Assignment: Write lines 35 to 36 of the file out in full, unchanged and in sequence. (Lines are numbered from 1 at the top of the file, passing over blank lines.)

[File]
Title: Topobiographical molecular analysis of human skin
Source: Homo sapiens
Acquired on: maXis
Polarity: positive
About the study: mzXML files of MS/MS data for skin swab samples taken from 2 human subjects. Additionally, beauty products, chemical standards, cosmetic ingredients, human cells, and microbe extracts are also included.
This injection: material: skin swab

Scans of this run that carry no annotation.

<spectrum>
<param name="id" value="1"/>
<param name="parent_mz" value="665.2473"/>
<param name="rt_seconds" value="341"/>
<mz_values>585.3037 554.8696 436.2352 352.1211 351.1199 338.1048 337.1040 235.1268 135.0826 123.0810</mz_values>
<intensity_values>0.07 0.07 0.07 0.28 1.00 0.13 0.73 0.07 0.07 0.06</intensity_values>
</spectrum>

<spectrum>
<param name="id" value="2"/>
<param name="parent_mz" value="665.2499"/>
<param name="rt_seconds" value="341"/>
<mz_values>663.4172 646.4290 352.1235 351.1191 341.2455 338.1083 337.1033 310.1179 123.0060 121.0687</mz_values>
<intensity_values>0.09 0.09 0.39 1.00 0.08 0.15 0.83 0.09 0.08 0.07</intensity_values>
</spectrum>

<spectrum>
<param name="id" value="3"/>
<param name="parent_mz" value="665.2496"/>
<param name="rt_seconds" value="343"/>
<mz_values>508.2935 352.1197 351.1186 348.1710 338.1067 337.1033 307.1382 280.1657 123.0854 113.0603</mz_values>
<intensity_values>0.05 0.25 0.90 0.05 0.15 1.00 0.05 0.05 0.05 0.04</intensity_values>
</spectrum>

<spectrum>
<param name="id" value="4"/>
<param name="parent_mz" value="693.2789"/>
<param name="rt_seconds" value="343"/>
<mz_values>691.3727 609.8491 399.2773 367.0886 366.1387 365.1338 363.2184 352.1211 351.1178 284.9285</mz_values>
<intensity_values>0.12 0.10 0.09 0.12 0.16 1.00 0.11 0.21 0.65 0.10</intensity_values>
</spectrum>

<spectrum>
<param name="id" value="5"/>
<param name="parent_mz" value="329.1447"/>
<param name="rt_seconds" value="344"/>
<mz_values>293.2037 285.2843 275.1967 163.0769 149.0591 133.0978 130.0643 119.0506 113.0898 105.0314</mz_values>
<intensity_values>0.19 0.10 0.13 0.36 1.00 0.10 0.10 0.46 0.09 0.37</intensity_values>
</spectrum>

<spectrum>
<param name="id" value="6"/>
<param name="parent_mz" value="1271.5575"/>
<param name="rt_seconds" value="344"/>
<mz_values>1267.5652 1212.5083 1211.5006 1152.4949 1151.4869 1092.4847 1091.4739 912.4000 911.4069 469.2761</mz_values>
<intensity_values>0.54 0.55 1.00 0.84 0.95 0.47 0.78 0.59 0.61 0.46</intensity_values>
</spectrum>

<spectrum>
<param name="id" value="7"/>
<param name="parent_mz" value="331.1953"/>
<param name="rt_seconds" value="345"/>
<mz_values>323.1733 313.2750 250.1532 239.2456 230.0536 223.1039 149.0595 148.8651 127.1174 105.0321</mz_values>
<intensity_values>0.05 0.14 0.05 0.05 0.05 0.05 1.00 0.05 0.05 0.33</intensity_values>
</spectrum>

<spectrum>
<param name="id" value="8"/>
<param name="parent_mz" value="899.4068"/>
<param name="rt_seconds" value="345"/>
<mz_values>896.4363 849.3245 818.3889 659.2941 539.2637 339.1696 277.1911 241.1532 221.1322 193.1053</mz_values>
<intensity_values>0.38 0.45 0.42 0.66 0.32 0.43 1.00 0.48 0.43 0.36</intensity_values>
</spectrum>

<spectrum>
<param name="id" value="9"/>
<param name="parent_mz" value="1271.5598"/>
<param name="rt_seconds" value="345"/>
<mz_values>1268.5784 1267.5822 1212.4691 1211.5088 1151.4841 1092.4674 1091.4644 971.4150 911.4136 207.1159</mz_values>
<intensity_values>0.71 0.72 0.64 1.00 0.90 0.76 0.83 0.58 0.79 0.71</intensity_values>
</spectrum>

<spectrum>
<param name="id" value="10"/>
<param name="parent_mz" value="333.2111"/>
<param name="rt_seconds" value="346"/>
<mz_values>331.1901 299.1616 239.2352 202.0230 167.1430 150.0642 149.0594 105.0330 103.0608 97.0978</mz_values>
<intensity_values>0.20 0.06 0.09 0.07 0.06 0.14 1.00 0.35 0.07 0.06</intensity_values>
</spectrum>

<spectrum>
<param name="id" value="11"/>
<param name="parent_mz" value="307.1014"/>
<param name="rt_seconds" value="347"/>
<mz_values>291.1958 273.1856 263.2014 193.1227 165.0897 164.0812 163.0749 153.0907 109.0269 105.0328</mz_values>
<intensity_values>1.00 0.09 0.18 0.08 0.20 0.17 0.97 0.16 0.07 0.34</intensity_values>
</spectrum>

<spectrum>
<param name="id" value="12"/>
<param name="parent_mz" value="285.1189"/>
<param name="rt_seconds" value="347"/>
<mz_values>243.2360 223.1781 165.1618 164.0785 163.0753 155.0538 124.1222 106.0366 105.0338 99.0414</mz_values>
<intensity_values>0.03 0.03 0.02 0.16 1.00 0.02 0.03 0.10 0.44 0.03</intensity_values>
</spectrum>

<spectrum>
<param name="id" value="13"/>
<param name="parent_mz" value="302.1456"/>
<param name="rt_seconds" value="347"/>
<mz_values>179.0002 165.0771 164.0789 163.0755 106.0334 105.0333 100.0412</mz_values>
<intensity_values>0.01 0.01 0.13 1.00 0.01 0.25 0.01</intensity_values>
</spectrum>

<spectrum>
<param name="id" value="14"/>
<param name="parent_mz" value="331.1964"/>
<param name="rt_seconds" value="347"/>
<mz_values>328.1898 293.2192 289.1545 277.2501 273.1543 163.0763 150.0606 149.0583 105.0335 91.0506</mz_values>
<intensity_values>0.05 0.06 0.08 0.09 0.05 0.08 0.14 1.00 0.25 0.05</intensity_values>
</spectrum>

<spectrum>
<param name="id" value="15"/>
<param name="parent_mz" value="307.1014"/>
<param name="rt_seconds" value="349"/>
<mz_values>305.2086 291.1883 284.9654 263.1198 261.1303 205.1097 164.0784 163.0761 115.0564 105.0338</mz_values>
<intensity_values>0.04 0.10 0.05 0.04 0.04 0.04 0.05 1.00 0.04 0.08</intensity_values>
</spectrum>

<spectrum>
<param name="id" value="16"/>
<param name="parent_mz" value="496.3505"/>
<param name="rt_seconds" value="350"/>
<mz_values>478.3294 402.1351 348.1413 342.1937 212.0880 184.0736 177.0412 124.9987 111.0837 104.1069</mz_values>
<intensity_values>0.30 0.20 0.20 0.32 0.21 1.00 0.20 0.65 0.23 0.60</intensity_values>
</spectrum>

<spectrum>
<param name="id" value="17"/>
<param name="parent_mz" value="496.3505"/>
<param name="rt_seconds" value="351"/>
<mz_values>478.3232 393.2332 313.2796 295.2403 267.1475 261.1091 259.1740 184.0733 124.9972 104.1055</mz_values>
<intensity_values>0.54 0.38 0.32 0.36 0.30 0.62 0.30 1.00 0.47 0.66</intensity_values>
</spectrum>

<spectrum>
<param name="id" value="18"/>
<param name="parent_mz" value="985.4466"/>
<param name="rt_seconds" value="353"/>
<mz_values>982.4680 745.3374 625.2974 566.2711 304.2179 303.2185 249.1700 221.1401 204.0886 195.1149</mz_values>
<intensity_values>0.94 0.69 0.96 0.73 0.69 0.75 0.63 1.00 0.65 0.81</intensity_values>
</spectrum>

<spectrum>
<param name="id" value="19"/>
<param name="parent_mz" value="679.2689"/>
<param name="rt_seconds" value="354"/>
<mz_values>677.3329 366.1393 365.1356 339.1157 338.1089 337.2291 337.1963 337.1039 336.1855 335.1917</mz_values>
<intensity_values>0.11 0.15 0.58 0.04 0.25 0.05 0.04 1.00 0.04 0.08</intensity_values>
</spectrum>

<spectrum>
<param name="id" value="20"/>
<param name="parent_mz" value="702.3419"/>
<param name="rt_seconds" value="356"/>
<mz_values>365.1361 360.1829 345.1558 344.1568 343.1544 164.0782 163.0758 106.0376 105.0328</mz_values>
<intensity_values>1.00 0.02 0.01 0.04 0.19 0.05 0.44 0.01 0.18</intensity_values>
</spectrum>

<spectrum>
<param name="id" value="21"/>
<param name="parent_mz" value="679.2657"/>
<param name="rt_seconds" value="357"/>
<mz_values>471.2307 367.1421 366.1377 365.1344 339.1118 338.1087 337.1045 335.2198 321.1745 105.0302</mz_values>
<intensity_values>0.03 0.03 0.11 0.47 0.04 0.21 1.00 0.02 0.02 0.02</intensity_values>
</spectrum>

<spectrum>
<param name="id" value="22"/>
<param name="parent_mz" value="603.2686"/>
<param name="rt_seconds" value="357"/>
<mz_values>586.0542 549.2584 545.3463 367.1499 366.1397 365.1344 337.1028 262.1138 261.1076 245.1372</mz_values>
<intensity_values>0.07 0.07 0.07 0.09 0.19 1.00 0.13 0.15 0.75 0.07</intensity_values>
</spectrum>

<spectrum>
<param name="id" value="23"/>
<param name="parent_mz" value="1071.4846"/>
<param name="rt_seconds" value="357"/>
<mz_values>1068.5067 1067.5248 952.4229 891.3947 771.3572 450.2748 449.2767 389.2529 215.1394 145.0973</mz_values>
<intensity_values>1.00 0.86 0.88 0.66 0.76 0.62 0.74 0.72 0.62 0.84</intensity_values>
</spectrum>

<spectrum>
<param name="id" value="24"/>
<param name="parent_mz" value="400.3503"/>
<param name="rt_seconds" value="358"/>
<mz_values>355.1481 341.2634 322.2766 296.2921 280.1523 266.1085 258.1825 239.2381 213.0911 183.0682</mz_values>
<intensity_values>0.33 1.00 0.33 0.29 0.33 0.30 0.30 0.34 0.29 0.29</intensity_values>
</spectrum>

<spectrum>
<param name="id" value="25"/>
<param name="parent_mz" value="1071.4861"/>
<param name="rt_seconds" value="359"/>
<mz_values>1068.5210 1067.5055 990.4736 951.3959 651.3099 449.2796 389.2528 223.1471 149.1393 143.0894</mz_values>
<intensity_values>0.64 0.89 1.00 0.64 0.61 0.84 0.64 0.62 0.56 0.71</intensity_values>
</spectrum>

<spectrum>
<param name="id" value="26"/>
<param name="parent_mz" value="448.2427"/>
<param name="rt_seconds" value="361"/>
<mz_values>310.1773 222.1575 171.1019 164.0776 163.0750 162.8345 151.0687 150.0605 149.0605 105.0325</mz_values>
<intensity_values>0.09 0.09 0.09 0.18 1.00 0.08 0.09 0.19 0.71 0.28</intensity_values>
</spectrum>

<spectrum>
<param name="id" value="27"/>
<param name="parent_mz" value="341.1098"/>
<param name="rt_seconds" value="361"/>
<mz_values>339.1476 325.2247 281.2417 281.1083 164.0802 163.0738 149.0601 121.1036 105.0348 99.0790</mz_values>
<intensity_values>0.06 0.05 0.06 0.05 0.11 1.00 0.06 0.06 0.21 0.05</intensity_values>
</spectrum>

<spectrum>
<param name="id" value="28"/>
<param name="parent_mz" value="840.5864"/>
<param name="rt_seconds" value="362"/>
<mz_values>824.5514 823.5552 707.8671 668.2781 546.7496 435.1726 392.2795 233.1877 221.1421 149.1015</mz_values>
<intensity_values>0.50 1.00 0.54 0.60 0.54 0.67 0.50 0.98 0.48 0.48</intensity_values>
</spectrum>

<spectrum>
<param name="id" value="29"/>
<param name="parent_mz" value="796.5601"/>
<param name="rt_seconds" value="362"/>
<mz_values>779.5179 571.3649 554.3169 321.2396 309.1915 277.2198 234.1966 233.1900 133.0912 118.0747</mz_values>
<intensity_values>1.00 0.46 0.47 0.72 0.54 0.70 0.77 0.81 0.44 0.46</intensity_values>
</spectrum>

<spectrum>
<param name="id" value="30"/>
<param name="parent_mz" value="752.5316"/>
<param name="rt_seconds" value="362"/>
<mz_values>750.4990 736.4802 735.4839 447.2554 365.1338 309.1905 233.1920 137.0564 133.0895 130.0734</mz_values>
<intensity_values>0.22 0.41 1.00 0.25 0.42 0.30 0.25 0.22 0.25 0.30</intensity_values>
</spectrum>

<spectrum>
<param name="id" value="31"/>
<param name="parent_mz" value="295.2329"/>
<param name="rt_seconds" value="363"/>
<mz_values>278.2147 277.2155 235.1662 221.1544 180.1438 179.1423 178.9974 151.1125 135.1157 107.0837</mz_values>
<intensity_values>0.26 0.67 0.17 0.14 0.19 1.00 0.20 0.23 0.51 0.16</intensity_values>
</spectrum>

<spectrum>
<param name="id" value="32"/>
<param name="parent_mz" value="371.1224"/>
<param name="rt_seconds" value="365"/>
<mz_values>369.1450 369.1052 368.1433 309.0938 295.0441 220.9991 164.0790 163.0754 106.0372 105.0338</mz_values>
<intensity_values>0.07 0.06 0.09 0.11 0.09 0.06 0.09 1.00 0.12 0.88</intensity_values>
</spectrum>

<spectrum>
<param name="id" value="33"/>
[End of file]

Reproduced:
</spectrum>

<spectrum>